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Adolescence Of Telemachus And Nausikaa In Homer's Odyssey

967 words - 4 pages

Homer's Odyssey introduces us to a wide variety of characters. Two of the younger characters are Telemachus, the son of Odysseus, and Nausikaa, the daughter of King Alkinoos. Both Telemachus and Nausikaa are approximately the same age, although the book is not specific about Nausikaa's age. More importantly, we know that they are both teenagers. Almost all adolescents must make a transition from childhood to young adult and in doing so they share two central traits, the wish for independence and rebelliousness, and Nausikaa and Telemachus are no exceptions.

            Adolescence is defined as the transitional period between childhood and adulthood. Despite Telemachus' age, he doesn't really begin this transitional period until Athena comes to him. In the beginning of the book, although Telemachus is eighteen, he is still a child. Telemachus' childhood was, for the most part, without a father. Because of this, he feels it is his duty to protect his mother.  Unfortunately, Telemachus lacks the resolve to expel the suitors and he doesn't completely think his actions through.

            However, when Athena comes to him in the form of Mentes, everything suddenly changes. Athena acts as a catalyst to propel Telemachus into the next stage of his life. This is where his adolescence truly begins. Telemachus now wants to be independent. It is possible that he wants to harvest his father's kleos and live up to the "Odysseus tradition" and the Odysseus name. Telemachus rebels against his mother, whom he thought he was supposed to protect, and mounts an expedition to go search for his father without telling her anything.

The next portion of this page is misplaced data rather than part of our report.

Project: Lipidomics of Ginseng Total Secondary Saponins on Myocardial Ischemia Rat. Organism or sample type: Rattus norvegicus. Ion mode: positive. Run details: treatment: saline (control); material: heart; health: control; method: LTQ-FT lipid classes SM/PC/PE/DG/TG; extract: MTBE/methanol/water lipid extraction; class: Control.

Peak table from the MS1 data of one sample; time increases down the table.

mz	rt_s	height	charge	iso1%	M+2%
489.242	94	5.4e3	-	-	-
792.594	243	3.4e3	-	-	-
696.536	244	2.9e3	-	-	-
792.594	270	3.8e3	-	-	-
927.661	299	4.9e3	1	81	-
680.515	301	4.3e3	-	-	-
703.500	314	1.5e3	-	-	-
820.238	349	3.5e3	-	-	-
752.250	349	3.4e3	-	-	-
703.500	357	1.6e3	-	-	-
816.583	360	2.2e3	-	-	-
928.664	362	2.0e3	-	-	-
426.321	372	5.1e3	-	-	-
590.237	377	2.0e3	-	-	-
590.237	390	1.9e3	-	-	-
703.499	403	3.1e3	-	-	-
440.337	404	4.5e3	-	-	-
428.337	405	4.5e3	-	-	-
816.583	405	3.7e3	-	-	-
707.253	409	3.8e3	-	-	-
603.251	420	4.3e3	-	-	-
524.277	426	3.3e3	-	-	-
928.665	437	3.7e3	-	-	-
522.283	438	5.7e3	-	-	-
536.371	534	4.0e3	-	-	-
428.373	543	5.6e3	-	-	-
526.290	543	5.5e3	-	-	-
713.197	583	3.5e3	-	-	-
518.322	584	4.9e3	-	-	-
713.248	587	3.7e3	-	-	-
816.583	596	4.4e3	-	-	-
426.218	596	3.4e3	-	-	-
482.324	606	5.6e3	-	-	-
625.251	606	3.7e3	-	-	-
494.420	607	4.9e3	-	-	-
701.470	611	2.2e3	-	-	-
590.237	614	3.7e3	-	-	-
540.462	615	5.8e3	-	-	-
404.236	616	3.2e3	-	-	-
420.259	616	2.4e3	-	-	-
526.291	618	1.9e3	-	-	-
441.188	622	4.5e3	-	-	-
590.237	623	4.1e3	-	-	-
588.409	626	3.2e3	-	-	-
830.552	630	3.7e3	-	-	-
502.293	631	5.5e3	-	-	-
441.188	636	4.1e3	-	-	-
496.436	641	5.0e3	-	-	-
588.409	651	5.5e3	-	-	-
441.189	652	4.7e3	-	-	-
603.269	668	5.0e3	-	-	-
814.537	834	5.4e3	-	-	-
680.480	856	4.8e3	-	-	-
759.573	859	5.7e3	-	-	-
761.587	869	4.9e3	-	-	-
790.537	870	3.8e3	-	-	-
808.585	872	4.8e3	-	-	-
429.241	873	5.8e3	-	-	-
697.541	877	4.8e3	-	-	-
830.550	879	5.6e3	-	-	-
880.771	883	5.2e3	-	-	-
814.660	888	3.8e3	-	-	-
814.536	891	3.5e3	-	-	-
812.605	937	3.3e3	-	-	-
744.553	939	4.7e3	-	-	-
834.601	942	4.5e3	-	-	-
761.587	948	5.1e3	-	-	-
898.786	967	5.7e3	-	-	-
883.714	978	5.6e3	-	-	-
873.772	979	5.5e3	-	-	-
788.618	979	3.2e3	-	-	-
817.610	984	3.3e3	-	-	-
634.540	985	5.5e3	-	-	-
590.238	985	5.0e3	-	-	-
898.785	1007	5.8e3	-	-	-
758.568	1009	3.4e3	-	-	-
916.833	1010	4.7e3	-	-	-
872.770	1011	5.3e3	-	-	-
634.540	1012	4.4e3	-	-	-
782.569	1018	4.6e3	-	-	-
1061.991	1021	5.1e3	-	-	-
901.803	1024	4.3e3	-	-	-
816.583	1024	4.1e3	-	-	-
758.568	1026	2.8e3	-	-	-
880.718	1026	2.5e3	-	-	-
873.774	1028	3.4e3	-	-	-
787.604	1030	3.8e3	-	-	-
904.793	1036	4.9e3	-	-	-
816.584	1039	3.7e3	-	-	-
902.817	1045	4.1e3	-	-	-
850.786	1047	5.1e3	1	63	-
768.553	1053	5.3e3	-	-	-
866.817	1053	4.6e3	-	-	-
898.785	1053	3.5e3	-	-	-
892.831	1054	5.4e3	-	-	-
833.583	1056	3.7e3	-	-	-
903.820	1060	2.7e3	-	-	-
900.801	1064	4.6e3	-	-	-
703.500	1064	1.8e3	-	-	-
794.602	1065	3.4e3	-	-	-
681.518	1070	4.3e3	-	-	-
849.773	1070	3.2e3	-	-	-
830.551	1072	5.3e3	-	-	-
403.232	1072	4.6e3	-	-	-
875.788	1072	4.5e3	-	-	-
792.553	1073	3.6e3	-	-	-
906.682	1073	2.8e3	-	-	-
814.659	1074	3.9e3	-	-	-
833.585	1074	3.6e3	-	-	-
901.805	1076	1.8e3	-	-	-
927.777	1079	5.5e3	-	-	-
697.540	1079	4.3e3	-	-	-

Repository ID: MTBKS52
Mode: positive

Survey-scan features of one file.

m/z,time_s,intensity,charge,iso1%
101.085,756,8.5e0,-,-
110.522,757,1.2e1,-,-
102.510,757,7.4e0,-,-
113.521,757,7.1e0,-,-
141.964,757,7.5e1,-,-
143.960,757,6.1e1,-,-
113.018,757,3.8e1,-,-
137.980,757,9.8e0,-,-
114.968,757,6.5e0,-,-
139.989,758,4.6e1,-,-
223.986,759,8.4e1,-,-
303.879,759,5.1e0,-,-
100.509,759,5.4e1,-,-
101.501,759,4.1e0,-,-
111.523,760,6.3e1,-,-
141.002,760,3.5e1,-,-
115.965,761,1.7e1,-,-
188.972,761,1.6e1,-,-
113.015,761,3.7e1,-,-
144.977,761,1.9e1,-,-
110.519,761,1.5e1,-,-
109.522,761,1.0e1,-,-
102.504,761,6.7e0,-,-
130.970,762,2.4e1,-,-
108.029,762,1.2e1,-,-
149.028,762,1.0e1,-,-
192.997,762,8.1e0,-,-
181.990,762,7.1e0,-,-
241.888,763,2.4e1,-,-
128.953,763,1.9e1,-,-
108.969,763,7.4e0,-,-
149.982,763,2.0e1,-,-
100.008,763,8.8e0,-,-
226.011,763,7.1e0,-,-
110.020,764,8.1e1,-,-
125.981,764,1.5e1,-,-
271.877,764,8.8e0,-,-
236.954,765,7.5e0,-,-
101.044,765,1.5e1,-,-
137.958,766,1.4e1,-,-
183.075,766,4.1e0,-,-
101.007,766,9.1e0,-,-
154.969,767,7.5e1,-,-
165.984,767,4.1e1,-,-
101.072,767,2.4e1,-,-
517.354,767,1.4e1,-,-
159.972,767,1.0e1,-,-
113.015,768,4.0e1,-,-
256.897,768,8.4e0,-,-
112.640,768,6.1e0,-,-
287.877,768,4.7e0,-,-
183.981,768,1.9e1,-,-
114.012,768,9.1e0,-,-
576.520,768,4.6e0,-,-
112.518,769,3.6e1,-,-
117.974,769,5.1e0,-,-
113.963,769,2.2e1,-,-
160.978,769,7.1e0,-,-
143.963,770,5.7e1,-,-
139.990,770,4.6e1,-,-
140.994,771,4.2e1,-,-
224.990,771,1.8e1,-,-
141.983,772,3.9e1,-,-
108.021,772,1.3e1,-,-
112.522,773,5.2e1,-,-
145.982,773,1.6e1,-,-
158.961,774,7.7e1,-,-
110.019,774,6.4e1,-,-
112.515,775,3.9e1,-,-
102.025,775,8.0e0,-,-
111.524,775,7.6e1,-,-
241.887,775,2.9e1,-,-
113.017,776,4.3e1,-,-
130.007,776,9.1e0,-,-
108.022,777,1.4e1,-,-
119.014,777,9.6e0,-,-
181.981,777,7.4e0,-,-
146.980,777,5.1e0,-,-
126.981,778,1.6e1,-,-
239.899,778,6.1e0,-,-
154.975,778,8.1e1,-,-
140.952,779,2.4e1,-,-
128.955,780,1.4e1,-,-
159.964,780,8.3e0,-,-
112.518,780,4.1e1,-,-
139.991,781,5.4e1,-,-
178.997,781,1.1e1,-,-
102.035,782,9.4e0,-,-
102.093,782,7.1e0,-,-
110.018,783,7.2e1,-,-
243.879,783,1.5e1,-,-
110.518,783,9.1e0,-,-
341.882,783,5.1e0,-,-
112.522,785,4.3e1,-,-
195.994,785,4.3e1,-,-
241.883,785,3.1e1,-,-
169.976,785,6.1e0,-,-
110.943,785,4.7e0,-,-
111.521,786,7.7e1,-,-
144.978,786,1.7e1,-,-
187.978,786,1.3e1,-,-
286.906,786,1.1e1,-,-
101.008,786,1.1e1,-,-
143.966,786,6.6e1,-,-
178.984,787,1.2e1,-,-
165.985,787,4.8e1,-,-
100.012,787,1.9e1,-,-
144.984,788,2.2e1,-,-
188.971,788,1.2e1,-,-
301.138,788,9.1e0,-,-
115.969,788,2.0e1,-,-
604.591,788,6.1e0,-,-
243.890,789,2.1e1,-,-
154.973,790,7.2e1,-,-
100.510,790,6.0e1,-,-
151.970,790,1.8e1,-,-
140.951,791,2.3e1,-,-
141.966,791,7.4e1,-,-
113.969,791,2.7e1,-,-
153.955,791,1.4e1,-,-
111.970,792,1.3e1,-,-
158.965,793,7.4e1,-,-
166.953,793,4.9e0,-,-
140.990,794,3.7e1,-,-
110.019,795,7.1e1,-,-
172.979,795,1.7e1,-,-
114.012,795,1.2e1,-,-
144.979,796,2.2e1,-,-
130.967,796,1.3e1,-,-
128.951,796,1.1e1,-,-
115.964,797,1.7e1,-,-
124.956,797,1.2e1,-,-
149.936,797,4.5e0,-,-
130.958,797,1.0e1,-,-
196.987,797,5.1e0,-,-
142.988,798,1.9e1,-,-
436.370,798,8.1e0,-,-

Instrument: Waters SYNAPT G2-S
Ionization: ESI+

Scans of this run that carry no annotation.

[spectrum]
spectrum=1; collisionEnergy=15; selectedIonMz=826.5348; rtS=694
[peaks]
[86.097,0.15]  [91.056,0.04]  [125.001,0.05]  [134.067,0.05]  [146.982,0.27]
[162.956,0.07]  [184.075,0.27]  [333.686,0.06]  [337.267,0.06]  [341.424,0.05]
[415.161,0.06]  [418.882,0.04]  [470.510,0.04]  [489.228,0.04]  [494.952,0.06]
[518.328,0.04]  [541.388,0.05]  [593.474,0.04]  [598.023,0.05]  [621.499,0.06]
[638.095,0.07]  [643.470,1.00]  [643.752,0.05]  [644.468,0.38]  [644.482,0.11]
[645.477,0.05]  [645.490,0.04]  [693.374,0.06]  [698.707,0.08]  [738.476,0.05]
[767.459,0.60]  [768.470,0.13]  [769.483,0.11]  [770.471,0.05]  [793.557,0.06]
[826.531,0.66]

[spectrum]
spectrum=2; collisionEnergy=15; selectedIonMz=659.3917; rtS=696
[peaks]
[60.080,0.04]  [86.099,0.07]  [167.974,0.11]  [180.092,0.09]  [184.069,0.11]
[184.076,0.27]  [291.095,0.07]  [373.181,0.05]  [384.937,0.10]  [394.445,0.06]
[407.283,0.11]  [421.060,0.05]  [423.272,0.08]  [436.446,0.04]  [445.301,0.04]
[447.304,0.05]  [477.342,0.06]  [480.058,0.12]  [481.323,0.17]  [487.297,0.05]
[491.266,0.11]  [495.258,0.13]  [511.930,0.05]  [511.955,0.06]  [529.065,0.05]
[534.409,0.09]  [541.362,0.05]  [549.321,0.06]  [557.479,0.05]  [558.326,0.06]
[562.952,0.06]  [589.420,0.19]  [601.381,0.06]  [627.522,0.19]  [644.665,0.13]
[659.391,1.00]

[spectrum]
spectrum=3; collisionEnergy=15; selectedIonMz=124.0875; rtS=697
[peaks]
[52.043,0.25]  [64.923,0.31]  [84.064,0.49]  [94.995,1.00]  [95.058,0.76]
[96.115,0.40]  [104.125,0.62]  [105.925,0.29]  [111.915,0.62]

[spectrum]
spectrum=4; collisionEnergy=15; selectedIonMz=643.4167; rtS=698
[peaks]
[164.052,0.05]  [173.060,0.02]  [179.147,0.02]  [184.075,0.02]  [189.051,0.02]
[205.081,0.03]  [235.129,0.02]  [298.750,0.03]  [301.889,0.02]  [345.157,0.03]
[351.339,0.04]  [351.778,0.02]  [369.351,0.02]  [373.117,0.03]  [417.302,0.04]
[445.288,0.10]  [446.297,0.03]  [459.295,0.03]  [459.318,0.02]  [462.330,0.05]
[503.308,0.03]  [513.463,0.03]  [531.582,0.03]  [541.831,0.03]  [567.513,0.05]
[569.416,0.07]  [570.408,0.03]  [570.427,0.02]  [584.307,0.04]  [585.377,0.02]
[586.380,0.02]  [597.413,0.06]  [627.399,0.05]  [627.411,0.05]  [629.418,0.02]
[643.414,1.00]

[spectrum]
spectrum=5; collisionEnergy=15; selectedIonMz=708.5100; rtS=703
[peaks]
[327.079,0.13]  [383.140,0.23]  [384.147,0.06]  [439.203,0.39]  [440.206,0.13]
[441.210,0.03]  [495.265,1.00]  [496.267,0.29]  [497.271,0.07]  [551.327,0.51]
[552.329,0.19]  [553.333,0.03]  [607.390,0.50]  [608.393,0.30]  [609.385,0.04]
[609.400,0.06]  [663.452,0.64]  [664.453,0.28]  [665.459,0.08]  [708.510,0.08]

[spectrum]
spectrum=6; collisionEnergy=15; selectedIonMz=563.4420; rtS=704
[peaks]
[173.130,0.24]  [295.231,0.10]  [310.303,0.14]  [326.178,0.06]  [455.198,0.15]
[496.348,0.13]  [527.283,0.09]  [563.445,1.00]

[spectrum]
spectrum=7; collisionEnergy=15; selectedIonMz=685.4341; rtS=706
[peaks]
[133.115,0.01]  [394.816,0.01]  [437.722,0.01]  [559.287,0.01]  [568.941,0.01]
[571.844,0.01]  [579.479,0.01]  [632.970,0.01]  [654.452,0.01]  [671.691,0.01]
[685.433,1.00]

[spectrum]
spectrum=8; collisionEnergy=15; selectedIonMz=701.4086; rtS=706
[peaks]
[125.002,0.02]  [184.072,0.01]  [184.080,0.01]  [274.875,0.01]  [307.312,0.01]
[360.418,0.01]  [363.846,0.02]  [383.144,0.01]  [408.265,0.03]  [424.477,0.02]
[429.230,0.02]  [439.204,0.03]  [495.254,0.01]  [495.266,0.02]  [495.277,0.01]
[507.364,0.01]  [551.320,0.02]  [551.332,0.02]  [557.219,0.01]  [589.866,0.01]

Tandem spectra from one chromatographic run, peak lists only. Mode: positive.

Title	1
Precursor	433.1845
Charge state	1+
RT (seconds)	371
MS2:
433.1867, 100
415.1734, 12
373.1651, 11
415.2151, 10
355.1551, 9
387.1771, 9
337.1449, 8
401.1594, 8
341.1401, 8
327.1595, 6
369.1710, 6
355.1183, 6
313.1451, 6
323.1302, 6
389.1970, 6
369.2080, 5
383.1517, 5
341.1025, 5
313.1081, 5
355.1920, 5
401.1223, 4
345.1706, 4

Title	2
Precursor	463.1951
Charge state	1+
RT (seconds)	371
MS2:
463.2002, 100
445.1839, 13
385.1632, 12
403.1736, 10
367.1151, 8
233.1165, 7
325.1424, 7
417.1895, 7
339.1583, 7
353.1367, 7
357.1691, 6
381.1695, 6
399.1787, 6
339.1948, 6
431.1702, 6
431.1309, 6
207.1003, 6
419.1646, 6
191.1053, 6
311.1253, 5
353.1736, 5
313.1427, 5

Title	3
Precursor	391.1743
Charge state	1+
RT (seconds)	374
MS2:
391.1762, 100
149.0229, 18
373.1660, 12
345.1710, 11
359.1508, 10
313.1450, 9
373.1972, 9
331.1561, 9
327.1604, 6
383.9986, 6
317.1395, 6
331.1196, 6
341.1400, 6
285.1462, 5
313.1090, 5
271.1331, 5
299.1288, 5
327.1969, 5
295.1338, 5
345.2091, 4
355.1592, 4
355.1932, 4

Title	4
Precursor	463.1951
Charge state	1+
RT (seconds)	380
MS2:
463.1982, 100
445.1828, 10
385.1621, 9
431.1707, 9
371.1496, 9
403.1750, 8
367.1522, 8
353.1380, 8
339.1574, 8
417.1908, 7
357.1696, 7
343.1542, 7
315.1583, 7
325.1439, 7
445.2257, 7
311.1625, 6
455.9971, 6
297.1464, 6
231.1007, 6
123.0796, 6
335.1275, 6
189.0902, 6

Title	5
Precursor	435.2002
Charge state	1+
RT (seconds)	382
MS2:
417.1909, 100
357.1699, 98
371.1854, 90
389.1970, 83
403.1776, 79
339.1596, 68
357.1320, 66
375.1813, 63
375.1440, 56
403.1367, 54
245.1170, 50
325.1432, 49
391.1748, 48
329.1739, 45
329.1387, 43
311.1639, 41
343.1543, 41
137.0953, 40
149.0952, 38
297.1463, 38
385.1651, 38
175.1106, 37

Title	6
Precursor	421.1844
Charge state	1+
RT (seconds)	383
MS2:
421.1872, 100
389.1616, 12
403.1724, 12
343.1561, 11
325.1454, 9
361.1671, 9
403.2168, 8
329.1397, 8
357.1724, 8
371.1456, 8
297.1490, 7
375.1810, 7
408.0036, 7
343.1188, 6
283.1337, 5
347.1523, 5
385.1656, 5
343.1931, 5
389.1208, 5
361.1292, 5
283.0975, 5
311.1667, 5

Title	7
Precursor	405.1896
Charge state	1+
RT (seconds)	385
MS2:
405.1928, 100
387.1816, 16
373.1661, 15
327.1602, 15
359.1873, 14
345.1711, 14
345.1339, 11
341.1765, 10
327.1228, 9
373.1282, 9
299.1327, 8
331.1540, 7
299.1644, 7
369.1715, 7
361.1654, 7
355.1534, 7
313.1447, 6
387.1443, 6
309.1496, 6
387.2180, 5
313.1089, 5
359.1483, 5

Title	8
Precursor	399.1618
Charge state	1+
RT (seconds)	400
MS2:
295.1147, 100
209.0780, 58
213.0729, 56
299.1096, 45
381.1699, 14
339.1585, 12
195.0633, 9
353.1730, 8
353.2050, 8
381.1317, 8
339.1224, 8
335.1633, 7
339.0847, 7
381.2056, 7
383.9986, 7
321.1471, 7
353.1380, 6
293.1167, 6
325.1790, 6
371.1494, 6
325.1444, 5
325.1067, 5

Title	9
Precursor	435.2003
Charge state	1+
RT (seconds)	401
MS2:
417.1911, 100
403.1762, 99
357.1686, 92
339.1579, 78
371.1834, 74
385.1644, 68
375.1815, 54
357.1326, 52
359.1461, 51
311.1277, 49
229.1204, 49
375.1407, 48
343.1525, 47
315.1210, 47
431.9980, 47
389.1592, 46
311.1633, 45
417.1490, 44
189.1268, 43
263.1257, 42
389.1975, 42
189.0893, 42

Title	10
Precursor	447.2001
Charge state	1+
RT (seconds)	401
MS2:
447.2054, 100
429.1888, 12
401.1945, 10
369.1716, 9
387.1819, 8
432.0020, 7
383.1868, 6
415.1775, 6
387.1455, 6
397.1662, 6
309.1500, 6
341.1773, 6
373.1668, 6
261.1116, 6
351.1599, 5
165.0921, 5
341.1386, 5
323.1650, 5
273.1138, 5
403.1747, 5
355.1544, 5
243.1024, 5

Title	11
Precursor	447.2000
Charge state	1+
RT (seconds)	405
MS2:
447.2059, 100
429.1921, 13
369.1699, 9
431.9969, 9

It is clear that when Telemachus became a teenager he immediately began exhibiting strong rebellious and independent feelings. The main difference between Telemachos and Nausikaa in this respect is that Telemachos went from being a child to a teenager practically overnight, and therefore it is likely that his rebellious outburst was far more sudden and far more pronounced. On the other hand, Nausikaa grew up in a balanced family, and her development was much more gradual. Consequently, her acts of rebellion would be more discreet.

            We first meet Nausikaa in Book VI, in which Odysseus begins his stay in Phaiakia. Nausikaa is a princess, and it is most likely that she was sheltered as she grew up by her parents. In most cases, children of noble descent are discouraged from mingling with the common folk, discouraged from doing risky or dangerous things, manual labor, etc. Athena comes to Nausikaa and tells her to go to the washing in the morning so that she may meet Odysseus. Athena does not need to tell her that she will meet a strange man and that she should help him, because the...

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